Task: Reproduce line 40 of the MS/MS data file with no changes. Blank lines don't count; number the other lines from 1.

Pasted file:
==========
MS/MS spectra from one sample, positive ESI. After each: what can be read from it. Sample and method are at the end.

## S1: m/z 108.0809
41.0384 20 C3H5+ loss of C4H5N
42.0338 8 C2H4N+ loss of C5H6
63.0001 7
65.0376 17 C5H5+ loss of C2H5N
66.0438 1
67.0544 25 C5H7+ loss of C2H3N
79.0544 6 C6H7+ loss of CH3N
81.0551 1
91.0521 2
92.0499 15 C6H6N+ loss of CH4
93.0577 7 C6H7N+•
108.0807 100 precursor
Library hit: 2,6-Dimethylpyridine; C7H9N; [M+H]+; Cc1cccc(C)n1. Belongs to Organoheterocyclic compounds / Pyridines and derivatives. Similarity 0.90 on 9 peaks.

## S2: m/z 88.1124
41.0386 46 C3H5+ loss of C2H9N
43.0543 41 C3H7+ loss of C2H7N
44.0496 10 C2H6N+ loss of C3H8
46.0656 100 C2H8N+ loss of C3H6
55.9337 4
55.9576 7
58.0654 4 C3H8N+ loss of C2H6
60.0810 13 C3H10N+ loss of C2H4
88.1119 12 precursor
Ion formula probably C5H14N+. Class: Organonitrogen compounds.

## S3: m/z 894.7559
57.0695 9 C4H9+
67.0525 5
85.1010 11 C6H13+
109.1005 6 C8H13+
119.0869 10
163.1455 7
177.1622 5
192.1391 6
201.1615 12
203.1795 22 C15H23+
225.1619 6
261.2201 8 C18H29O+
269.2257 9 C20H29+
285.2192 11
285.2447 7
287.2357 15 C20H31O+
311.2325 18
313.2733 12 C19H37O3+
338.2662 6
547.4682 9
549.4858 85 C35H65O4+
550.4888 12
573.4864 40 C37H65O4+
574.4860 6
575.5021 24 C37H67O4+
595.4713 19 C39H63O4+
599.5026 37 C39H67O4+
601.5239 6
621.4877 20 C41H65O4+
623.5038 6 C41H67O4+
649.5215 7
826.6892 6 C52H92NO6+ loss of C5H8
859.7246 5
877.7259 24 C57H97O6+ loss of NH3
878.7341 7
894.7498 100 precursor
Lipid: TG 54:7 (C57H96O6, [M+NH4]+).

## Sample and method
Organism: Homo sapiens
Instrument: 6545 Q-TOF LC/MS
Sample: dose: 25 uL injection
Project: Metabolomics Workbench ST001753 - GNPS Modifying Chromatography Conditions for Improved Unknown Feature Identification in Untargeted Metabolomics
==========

269.2257 9 C20H29+